Tenth District Energy Activity Expanded at a Slower PaceSecond quarter energy survey results indicated that Tenth District energy firm activity continued to expand but at a slower pace. The future activity outlook also moderated but remained positive. Firms said that oil and natural gas prices on average needed to be $56 per barrel and $3.65 per million Btu, respectively, to increase drilling significantly.
Summary of Quarterly Indicators
District energy activity expanded at a slower pace in the second quarter of 2017, as reported by firms contacted between June 15 and 30 (Tables 1 & 2). Most indexes eased but remained above zero. The total revenues and profits indexes were significantly lower, and the drilling and business activity index declined moderately (Chart 1). The employment index was modestly lower, while the access to credit index fell into negative territory for the first time since the third quarter of 2016. In contrast, the indexes for employee hours and for wages and benefits edged higher.
Most year-over-year indexes increased further. The drilling and business activity and capital expenditures indexes increased to their highest readings in the survey’s history. Similarly, the employee hours and wages and benefits indexes jumped to their highest readings since 2014. The revenues and employment indexes rose somewhat, and the profits index edged higher. Furthermore, the supplier delivery time index turned positive for the first time since early 2015. However, the access to credit index fell back into negative territory.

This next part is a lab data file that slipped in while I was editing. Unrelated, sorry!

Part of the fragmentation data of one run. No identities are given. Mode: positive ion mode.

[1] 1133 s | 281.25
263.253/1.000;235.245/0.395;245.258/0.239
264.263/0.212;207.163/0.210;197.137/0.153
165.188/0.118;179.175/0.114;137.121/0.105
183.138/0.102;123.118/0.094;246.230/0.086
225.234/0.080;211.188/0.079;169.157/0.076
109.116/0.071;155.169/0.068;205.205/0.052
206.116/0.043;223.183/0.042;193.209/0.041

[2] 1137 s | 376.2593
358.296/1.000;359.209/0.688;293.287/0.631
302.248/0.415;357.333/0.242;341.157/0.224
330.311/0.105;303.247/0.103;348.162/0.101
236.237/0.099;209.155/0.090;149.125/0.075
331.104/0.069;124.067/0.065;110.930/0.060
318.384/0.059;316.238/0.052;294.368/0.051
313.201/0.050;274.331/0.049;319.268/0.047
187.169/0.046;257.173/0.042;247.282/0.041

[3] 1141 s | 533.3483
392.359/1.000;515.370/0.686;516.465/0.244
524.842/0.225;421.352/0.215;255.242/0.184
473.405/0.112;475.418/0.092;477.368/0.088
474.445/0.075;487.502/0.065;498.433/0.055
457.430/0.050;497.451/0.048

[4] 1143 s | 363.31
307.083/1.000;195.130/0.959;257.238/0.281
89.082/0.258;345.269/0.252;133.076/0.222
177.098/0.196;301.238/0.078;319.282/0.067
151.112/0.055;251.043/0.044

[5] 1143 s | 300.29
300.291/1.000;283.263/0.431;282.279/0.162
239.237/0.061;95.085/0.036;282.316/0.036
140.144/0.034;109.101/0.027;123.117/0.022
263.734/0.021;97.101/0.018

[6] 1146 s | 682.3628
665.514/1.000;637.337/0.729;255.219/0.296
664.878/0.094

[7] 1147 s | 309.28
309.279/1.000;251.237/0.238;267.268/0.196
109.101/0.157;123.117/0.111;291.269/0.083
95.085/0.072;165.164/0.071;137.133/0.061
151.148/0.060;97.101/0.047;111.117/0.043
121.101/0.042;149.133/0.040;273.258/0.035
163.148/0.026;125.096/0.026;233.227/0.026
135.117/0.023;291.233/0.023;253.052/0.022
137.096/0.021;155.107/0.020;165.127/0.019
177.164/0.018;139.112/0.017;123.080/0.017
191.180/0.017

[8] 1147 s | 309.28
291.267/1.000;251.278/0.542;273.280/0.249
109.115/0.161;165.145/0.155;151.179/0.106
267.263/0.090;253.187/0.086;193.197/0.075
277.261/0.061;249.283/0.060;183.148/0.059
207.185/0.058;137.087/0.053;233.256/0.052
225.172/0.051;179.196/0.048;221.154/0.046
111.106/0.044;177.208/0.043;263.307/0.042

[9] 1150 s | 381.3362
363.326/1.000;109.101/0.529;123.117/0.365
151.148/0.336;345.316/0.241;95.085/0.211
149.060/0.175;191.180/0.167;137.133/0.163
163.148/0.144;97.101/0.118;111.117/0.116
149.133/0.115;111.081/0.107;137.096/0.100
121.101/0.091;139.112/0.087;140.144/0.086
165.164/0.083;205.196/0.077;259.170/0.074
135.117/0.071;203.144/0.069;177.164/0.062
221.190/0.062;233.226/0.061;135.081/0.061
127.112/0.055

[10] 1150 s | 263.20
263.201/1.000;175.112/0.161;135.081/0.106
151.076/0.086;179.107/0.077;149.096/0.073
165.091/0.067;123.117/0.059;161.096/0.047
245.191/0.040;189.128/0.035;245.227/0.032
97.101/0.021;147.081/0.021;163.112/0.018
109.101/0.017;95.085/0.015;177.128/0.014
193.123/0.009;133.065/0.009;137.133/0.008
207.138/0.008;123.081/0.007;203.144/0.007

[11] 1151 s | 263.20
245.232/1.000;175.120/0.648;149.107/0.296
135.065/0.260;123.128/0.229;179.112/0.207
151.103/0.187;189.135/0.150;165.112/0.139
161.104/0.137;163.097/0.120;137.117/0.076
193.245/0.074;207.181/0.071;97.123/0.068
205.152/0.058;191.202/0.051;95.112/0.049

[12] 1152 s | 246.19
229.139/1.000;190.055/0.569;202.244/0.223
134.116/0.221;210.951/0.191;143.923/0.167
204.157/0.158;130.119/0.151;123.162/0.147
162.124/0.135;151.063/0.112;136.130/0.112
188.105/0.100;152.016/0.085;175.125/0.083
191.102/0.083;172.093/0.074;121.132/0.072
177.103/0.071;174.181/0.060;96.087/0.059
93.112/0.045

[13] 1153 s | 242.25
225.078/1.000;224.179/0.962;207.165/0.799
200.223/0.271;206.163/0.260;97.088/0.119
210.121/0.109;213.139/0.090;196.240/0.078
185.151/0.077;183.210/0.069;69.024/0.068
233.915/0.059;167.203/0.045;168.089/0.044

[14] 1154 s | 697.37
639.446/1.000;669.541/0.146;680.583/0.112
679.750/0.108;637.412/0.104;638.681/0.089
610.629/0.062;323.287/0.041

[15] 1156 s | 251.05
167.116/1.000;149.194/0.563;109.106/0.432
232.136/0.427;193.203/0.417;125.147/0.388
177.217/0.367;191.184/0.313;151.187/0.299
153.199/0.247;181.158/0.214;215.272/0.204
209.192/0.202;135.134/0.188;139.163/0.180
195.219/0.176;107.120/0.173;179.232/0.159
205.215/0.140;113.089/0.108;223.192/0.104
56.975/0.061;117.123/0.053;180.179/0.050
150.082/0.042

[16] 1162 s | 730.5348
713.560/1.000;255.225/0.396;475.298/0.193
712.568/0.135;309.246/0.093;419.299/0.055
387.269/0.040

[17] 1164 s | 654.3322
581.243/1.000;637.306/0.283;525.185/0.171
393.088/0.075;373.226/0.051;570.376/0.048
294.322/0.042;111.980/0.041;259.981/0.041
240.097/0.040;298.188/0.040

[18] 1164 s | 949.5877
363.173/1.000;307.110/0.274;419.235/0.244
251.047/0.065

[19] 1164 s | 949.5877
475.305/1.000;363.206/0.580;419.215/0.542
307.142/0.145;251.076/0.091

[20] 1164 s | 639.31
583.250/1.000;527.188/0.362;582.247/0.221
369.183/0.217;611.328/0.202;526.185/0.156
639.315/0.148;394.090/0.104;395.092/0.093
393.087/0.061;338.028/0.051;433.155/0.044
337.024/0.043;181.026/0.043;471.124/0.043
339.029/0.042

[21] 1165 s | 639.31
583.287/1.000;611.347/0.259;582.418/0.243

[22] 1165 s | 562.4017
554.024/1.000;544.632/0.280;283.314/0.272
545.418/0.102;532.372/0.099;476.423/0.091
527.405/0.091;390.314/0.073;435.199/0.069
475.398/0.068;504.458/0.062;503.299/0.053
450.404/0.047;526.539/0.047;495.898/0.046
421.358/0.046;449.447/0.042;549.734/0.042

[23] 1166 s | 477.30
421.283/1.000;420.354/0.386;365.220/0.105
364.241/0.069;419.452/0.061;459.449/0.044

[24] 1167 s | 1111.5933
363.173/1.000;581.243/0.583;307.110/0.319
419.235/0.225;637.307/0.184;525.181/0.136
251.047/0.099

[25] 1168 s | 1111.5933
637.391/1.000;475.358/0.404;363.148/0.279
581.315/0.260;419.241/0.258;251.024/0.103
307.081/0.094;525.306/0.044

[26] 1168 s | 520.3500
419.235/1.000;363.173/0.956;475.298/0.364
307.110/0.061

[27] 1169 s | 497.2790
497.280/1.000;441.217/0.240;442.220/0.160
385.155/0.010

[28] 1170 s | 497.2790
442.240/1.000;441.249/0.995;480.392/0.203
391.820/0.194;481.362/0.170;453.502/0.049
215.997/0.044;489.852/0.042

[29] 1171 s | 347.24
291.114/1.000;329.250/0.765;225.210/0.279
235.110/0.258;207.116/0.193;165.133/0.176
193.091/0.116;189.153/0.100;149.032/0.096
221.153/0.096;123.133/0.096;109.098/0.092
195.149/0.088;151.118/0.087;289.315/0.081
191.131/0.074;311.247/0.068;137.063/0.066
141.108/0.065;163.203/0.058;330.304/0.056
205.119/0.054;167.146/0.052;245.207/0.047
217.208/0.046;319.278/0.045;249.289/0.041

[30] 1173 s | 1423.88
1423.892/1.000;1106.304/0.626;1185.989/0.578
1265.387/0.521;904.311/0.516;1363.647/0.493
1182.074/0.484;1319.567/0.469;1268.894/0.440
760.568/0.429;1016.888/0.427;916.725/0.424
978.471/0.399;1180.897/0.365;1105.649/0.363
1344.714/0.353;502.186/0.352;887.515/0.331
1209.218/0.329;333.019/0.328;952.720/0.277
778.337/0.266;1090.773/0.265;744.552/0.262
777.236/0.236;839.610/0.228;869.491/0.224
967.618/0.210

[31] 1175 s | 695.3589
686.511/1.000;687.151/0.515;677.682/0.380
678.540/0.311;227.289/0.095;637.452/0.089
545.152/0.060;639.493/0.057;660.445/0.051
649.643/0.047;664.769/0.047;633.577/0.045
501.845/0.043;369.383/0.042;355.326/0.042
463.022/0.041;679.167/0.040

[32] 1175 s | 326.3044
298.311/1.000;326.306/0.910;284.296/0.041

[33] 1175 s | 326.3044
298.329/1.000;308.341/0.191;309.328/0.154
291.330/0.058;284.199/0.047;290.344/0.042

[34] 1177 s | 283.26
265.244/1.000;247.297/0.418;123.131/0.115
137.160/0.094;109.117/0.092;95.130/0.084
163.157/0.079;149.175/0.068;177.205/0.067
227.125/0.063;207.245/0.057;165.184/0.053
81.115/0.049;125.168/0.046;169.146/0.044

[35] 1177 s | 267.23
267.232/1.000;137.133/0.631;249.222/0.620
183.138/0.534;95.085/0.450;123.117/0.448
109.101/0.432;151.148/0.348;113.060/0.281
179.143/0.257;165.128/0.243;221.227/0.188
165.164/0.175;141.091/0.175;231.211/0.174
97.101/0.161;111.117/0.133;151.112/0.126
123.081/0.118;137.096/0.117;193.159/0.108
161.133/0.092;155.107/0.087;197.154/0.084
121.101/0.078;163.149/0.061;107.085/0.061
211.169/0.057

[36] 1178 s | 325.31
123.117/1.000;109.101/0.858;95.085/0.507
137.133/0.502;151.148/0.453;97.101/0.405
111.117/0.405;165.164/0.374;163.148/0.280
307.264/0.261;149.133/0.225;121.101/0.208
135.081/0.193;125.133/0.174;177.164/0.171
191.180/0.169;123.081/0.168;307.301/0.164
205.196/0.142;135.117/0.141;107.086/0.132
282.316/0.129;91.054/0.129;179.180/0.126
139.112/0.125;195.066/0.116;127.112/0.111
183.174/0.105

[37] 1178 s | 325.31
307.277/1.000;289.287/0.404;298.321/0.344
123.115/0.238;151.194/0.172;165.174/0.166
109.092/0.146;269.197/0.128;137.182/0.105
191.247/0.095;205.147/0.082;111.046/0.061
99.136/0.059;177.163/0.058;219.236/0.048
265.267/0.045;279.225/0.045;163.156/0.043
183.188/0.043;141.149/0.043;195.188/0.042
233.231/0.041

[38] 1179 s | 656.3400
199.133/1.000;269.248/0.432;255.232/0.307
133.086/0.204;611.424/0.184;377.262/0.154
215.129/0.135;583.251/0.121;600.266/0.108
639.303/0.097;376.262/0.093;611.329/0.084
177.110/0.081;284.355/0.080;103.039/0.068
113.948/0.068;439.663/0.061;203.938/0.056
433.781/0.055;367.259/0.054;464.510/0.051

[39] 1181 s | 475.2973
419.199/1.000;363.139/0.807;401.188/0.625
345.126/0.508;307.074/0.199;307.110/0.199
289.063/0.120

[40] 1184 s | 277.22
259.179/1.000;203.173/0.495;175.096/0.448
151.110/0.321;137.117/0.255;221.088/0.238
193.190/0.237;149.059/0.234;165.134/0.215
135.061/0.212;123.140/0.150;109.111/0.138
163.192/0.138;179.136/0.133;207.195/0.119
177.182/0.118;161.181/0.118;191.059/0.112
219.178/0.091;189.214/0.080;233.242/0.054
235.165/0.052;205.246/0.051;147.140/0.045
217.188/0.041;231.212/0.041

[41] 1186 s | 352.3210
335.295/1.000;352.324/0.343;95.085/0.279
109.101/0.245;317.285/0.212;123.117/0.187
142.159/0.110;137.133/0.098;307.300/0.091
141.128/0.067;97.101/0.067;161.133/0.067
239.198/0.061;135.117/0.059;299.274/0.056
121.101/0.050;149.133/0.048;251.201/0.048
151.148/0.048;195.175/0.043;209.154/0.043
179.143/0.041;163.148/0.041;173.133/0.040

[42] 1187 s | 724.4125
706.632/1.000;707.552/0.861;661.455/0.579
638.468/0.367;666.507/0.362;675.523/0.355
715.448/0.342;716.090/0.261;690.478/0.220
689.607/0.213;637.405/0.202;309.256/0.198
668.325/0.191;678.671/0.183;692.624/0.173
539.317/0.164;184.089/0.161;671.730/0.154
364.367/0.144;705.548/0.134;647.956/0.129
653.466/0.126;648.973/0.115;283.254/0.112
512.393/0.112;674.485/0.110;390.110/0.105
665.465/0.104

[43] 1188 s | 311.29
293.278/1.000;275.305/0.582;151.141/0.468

Most future expectations indexes dropped but remained in positive territory. The future drilling and business activity index fell from 57 to 26, and the future revenues and total profits indexes also declined considerably. The future capital spending index fell moderately from 37 to 19. However, the future employment index edged higher and the access to credit index rose from 0 to four.
Price expectations for oil and gas were mixed. The expected oil prices index inched up to four, meaning most respondents expected oil prices to stay near current levels through the end of 2017. The NGL price index rose moderately, while the natural gas price index fell from six to three.